This is a rambling mess, but I wanted to get the idea out… it probably should have gone into a private diary, but if you saw my traffic stats you’d understand that this blog pretty much is a private diary.
Inspired by feedback I have received, by recent events and by books I’ve read on the varieties of authoritarianism, I have been rethinking my old “newish political model” with new simpler language and with the addition of a third dimension.
In my new model, the dimensions are liberty, equality and fraternity — three of the four active ingredients of the famous battle-cry of the French Revolution, minus the last “or death” which was wisely dropped after the Reign of Terror.
This framework is rooted in the same Enlightenment values from which the American and French revolution grew, and makes no pretense of neutrality. But it has learned something from history about revolutionary extremism (even/especially extremism in service of liberal values) and has found guidance in the two sayings inscribed at Apollo’s temple at Delphi. “Know thyself” (because are all susceptible to self-privileging, especially when we appoint ourselves the enlightened dismantlers of it!) and “Everything in moderation” (which include even our own values!)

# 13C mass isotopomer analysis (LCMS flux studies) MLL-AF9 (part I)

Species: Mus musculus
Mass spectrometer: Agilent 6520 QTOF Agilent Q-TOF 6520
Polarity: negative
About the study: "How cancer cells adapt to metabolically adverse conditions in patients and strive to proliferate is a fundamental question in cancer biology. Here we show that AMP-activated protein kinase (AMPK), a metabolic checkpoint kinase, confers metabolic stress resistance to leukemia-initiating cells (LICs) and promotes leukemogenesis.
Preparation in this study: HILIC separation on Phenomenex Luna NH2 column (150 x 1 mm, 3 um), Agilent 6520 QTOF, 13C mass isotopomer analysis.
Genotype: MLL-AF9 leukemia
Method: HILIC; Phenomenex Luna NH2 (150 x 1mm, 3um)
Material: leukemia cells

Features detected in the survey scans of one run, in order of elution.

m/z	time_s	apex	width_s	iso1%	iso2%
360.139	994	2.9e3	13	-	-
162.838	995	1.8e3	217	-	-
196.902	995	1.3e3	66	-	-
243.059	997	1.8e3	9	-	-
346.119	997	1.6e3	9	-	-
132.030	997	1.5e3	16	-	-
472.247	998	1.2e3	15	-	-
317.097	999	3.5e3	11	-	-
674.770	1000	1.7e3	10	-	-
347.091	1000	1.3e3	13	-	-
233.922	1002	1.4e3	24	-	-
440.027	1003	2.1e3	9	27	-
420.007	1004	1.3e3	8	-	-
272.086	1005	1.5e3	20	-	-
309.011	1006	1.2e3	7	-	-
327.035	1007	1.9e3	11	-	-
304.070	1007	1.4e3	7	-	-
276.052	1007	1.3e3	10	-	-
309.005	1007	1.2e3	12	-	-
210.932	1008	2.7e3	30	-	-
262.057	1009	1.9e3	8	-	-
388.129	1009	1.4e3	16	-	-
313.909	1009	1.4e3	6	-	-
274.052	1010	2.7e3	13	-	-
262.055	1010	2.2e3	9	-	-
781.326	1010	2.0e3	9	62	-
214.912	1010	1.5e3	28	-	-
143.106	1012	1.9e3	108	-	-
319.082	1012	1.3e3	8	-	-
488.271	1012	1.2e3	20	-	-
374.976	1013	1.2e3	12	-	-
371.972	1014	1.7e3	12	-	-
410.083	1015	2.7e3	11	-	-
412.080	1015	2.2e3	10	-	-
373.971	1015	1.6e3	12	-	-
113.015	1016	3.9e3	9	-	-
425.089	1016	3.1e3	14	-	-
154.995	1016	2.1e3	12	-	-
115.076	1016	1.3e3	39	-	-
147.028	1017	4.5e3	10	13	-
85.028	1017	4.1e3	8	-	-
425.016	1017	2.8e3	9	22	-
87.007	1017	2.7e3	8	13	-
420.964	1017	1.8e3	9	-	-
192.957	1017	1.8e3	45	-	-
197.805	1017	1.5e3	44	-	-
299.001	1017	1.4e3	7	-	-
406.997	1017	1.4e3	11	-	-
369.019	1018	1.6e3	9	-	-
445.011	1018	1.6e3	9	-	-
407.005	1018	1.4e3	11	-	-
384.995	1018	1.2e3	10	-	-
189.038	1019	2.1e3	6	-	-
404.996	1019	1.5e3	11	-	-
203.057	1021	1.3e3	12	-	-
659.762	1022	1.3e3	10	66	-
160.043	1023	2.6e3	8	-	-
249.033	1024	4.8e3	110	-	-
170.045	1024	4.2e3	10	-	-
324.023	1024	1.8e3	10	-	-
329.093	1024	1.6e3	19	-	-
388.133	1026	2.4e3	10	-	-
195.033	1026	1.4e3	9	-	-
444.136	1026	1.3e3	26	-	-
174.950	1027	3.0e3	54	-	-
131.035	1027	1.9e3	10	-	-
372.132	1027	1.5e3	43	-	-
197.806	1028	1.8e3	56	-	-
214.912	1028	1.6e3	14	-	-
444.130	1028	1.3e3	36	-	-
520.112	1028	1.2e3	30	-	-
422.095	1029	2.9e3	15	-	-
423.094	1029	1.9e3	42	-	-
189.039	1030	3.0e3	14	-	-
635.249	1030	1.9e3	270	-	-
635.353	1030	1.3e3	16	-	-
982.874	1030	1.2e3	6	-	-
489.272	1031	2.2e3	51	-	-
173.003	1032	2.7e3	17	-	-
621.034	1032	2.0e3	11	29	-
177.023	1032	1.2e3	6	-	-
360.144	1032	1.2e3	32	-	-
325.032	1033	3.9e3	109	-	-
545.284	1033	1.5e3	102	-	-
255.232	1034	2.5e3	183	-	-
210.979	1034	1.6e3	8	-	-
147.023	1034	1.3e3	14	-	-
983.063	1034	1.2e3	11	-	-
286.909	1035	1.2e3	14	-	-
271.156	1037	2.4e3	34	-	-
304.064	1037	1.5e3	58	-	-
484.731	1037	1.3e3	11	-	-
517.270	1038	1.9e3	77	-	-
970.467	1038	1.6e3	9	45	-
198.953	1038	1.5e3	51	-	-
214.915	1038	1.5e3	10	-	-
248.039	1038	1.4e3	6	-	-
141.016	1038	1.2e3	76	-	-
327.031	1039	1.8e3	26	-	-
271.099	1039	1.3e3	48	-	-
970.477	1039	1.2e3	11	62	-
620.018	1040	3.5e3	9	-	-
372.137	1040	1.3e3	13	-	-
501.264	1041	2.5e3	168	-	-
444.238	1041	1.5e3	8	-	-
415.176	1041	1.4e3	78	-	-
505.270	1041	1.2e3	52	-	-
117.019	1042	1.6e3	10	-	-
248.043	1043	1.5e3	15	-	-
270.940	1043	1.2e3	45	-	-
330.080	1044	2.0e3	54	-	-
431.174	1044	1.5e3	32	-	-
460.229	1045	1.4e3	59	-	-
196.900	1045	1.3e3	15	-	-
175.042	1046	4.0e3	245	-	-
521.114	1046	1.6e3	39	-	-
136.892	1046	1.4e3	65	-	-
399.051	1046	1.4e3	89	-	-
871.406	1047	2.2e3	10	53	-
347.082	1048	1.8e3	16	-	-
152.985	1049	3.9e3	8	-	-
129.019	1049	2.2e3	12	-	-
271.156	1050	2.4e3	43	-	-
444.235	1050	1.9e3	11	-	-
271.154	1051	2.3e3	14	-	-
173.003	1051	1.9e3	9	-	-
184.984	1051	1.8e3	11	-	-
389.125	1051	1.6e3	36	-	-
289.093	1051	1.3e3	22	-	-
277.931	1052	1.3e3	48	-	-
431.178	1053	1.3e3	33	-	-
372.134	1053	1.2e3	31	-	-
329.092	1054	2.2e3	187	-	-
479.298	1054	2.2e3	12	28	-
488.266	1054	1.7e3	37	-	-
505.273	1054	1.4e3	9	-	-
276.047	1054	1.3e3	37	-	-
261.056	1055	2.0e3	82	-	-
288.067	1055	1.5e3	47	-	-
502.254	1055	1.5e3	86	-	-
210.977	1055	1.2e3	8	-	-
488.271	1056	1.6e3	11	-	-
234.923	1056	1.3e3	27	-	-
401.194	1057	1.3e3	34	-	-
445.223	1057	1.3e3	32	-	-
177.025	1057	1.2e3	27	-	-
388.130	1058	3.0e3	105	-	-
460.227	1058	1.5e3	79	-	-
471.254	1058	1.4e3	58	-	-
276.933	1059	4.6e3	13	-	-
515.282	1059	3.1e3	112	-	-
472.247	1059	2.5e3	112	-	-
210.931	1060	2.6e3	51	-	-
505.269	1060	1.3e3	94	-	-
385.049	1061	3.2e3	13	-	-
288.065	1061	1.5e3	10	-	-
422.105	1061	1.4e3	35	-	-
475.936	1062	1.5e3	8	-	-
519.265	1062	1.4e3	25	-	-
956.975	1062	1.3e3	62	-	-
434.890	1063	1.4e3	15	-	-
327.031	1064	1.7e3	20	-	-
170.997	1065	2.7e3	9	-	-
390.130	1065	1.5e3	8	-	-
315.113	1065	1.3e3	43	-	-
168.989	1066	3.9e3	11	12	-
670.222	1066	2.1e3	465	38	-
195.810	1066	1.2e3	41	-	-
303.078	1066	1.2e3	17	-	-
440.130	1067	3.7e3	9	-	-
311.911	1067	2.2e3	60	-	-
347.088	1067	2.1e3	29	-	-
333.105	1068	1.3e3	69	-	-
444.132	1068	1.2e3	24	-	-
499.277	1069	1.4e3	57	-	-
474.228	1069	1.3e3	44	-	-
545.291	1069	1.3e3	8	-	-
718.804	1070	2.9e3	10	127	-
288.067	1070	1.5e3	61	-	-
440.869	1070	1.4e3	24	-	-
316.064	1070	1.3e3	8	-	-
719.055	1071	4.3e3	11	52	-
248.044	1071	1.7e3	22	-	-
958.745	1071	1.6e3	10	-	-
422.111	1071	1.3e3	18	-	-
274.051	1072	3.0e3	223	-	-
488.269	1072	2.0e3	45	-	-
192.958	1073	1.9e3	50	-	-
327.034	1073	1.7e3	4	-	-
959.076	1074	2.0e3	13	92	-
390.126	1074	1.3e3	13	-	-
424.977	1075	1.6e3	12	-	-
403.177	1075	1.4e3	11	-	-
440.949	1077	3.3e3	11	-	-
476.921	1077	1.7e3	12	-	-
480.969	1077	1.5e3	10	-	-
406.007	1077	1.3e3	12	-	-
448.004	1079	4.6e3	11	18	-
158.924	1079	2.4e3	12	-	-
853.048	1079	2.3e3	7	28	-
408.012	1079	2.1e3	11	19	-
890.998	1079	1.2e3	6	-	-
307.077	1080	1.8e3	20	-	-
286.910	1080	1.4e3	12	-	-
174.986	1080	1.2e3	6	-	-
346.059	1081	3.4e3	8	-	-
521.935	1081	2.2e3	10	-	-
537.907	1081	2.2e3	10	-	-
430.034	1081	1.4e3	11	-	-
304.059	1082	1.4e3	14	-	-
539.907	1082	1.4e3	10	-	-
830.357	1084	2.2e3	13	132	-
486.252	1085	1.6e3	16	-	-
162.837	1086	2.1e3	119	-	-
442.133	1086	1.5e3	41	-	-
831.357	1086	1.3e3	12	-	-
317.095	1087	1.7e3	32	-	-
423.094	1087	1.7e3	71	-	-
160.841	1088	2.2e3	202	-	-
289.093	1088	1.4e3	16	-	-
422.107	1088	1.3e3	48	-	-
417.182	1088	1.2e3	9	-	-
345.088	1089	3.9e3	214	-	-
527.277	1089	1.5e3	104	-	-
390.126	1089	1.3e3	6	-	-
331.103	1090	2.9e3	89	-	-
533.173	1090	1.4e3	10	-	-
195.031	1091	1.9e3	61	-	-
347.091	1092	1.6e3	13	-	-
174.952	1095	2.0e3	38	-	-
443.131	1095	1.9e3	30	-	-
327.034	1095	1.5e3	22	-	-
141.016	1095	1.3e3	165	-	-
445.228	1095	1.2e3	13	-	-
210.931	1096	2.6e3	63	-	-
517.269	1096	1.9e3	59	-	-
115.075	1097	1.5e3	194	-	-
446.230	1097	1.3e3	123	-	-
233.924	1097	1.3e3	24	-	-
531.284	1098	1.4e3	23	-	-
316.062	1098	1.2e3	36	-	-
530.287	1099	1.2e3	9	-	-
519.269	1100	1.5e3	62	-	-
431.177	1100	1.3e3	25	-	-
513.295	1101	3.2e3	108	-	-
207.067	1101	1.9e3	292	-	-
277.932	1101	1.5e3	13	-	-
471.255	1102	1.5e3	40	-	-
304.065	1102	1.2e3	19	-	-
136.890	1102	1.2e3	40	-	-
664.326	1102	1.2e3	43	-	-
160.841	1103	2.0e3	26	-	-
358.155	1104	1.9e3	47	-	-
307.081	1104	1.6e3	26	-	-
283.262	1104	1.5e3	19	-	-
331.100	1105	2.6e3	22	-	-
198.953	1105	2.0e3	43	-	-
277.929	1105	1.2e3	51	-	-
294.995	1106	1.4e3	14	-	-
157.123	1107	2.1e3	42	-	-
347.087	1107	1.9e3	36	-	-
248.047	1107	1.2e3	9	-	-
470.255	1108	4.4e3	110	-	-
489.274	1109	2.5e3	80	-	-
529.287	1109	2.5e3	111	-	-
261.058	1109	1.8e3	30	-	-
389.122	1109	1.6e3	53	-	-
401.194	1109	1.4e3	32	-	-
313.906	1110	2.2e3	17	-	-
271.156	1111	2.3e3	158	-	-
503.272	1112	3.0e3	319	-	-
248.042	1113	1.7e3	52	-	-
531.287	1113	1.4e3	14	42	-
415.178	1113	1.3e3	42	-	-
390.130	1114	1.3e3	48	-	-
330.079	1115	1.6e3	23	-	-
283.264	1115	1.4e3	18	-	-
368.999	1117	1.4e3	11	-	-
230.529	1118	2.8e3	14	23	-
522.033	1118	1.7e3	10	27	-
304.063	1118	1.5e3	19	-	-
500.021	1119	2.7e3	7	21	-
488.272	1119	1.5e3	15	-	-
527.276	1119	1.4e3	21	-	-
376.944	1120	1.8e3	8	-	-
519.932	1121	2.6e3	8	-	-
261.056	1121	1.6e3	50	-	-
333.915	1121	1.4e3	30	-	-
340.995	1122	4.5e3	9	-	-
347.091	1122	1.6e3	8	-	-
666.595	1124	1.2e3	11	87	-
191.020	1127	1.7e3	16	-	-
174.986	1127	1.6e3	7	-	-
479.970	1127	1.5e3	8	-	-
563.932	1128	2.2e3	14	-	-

These values structure a political agenda, and despite the agenda’s principled modesty, it is not lukewarm. It is uncompromisingly moderate, because these values can only co-exist and co-flourish in moderation.
This framework is offered as a tool — an ideological lens — for seeing the world in a centrist liberal-democratic way. Someday maybe it will be a partisan tool for an as-yet unformed party who represents citizens holding a political position that has not yet found articulation or self-awareness.
As a partisan tool, it is not meant to do justice to all possible political positions. It is meant to strategically build bridges between previously separated positions, to drive wedges between previously allied positions that no longer share the most important values, and to encourage new alliances which have been obscured by how we define our current political positions, framed by the libertarian-biased and suddenly profoundly obsolete Political Compass model. (Seriously, where would you plot Bannon on the Political Compass? Or that other nazi wannabe guy who’s always prancing around with his Weimar hairdos, Roman salutes and “sly” Goebbels references? Authoritarian Left? Come on.)
The purpose of this model is to rally centrists committed to liberty and justice for all against those committed to liberty and justice for few at the expense of all others. Anyone in the latter category should definitely object to this conspicuous biases of this model. It does not do them justice, because it is not meant to, because I’m not interested in extending justice to illegitimate positions. It is meant to drive illiberals back into the margins, and, if possible all the way back into their moms’ basements.
I don’t know how to draw this, yet. For now I will describe the three axes that define the conceptual space within which political positions are situated.